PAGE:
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Best buys > low cost

  • Dale Keep
- Posted: September 20, 2017

Whether you are purchasing a deicer chemical, truck, plow or cutting edges, the purchase price is always front and center. However, the true cost associated with that item must be determined.

As I’ve said before, purchase price is the first step in determining actual cost of use or ownership. I’ve also repeatedly noted that the best product is the one that fits your needs at the lowest cost of use - not the lowest purchase price.

To determine the lowest cost of use, it’s important to adopt a process of including upfront such factors as predictable maintenance costs and life expectancy (how long will it last before it wears out?) to get to the correct number for decision-making. Life cycle bidding or best buy calculation will not only provide you with the product that best meets your needs at the lowest total cost, but also provide you the “low bid” number based on actual cost of use or life expectancy, not just purchase price. Putting this process to work for your organization to determine the best product to purchase will put dollars in your pocket.

Low purchase price is almost never the lowest cost of use when life expectancy, residual value (not present on all products) and other factors are considered.

Purchase price vs. cost of use
Purchase price is simply the amount of money paid to a supplier to acquire a product or service. It is the first step in determining the product with the lowest cost of use.

Actual total cost of use can be difficult to ascertain during the initial purchase. Total costs at the end of a product’s life will account for initial purchase price, maintenance, replacements, life expectancy due to wear, service and downtime, etc. Total cost can only be accurately determined at the end of a product’s life, when all costs in addition to purchase price have been incurred.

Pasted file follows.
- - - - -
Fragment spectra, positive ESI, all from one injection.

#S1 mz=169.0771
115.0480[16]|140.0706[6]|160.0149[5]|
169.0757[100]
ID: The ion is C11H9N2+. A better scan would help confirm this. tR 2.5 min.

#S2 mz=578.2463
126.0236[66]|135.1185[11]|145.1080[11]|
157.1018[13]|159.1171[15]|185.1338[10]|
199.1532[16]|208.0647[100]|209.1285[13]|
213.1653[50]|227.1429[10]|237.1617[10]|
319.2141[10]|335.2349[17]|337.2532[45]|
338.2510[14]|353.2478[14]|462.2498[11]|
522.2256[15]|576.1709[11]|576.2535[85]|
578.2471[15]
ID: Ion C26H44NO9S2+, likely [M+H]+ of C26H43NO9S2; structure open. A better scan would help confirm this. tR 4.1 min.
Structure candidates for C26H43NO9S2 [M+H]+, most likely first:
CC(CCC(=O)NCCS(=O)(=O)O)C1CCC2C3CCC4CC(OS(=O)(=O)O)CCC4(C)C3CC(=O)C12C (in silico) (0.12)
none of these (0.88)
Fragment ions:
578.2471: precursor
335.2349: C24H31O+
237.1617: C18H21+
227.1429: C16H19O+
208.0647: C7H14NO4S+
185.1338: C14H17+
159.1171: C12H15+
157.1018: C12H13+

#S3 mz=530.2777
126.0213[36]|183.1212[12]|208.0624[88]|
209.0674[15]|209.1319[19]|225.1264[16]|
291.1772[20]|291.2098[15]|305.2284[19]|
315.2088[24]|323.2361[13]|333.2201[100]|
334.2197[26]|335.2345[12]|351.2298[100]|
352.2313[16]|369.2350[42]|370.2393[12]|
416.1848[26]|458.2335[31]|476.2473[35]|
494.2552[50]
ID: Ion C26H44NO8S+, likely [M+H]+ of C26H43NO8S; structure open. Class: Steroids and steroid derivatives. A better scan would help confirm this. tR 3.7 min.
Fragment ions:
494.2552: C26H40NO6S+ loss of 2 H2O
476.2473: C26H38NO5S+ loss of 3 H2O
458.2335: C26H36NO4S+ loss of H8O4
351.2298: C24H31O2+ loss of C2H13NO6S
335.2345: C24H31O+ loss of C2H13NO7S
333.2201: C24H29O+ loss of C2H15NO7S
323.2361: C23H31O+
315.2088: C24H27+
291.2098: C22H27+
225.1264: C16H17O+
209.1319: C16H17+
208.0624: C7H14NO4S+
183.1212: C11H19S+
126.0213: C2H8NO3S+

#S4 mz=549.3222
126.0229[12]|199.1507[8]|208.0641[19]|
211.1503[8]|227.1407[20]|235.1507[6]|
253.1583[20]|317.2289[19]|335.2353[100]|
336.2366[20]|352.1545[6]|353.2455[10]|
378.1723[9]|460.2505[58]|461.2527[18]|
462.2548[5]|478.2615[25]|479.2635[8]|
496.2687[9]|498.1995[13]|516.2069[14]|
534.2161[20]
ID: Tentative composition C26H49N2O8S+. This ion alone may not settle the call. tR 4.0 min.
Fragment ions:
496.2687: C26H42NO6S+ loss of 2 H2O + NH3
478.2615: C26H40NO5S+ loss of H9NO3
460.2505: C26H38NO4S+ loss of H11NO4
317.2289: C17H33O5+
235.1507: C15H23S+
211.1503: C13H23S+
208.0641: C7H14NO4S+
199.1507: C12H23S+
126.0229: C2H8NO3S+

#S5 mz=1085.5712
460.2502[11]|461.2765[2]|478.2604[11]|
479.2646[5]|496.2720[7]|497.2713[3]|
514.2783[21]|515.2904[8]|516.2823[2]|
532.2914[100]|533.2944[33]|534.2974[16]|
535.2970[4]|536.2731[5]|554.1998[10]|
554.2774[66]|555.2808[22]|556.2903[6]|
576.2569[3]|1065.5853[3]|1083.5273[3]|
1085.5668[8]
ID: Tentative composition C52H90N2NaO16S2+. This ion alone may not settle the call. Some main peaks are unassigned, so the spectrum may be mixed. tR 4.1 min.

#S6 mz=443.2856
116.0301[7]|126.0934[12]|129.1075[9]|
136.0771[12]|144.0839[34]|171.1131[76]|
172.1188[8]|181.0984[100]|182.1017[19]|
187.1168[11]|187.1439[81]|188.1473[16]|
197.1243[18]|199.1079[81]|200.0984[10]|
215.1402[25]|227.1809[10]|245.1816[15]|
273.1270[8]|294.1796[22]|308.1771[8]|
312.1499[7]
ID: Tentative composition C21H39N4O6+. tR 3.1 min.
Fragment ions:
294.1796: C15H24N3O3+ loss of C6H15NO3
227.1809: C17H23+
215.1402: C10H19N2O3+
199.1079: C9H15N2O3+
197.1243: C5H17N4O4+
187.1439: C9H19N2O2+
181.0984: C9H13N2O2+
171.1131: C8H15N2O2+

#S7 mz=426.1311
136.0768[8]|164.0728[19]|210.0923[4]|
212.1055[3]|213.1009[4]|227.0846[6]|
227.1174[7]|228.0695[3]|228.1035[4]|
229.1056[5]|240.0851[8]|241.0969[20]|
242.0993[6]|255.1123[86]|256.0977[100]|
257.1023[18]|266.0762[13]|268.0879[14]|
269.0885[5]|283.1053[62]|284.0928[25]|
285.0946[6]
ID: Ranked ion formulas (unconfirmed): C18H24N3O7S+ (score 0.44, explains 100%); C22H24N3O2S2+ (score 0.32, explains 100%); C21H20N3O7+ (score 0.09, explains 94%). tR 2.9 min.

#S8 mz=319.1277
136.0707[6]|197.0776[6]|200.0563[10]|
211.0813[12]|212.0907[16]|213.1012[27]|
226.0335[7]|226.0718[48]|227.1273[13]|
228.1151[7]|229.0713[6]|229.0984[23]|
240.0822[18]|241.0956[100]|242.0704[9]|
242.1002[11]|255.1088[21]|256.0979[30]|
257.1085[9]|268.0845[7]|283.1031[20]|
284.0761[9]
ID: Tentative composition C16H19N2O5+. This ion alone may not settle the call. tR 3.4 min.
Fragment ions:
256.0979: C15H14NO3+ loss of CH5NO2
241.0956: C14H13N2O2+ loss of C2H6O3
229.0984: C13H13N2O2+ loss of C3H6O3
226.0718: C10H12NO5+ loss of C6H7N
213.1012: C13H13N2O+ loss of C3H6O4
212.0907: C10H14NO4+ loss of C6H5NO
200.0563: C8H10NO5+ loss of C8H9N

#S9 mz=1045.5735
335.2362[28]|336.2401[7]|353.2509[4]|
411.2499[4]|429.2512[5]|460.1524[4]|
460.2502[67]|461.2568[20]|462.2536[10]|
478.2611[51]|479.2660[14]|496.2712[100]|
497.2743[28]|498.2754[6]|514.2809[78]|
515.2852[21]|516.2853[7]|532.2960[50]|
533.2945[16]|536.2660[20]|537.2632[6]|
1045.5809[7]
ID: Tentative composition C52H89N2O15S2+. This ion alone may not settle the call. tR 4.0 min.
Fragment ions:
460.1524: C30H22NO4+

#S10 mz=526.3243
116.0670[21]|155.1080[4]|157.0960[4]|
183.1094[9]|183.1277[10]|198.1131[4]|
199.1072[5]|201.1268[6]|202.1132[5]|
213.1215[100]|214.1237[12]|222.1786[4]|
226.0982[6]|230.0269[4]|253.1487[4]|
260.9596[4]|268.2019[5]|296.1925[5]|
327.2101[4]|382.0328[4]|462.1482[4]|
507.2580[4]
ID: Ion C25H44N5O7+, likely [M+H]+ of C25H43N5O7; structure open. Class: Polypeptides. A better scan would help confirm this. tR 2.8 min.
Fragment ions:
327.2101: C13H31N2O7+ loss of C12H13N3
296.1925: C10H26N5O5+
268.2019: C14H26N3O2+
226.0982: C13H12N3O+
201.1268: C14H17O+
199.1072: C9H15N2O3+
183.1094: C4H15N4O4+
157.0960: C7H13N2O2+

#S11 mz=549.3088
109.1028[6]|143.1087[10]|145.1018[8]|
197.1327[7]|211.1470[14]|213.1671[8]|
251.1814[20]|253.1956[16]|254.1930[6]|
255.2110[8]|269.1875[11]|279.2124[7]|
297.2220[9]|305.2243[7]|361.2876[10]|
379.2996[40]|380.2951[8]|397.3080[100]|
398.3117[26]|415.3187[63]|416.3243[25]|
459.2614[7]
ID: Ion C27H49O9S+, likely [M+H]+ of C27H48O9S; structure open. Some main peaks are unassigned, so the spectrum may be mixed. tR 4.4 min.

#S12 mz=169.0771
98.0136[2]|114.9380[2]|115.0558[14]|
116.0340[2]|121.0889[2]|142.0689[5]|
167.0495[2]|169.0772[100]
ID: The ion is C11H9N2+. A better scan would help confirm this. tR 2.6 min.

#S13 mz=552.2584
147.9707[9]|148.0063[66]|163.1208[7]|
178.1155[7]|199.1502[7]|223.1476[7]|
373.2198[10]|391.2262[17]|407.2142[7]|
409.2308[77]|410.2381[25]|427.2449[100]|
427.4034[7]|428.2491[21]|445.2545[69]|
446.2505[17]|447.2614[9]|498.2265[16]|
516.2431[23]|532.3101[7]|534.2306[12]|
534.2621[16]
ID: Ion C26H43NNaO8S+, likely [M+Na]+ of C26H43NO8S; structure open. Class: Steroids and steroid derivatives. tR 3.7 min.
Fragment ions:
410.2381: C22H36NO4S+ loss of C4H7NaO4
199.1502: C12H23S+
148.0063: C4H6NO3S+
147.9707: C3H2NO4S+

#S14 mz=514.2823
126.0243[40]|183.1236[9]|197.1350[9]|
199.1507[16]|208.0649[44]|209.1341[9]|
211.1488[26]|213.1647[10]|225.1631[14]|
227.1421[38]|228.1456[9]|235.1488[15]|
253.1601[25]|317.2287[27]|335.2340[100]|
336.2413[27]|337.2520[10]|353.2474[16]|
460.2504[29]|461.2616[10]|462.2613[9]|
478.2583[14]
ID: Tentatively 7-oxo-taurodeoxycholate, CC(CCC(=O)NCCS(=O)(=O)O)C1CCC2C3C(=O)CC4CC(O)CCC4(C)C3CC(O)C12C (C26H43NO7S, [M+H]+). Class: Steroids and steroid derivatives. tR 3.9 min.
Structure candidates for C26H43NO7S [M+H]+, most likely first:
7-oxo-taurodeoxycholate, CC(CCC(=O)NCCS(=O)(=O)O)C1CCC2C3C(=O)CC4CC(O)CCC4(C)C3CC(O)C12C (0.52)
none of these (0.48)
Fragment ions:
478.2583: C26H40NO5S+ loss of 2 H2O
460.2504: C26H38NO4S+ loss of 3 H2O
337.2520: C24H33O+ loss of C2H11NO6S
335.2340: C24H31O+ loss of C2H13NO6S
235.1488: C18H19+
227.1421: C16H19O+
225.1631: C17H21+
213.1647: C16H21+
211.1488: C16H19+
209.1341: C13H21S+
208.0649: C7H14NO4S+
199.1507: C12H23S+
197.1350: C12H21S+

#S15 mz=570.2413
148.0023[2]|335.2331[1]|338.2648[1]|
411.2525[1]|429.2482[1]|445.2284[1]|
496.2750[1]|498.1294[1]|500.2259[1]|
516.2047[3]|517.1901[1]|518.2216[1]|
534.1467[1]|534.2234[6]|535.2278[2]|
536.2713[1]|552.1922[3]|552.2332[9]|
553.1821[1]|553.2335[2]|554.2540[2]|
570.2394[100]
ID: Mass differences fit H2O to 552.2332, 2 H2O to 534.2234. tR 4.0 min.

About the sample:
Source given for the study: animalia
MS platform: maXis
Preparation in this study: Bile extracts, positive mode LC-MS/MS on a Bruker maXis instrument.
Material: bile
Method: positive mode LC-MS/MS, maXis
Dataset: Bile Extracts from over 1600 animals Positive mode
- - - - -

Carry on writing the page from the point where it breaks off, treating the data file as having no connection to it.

To compare products at the time of initial purchase, have an idea of what associated costs will need to be accounted for while comparing products:

  • Life cycle
  • Life expectancy/wear factor
  • Service and maintenance costs
  • Company history
  • Warranties

Life expectancy
Longer wear life with guaranteed reduced maintenance costs or quality of the product will lower cost of use, and that is the bottom line number that either takes money out of the budget or puts money into it. Product life expectancy and residual value, if any, can be identified through personal experience, manufacturer recommendations, testimony of use by peers, and data, to name a few. Other times buyers must rely on warranties or guarantees from suppliers to establish wear life or product performance history. In this manner, buyers can compare products based on objective information that establishes determinable costs for the life of a product.

A more expensive initial purchase may be cheaper in the long run if it lasts longer, requires less maintenance, reduces labor, or needs fewer replacements, especially if the life expectancy or time to replacement is guaranteed with something more than words. The process of life cycle purchasing is no more complicated than the examples shown below.

Although seeking lower prices is part of the equation, it shouldn’t be done without considering the factors that make costs rise. A total-cost focus assesses expenses that a purchase price-only focus ignores. Total cost includes all expenses associated with the acquisition, receipt, storage, use, life cycle, wear factor, maintenance and downtime. Improving business performance means increasing revenues and/or reducing costs. As illustrated, cost reductions are realized when products are purchased based on lowest cost of use and not the lowest purchase price.


Dale Keep owns Ice & Snow Technologies, a training and consulting company based in Walla Walla, WA. Email him at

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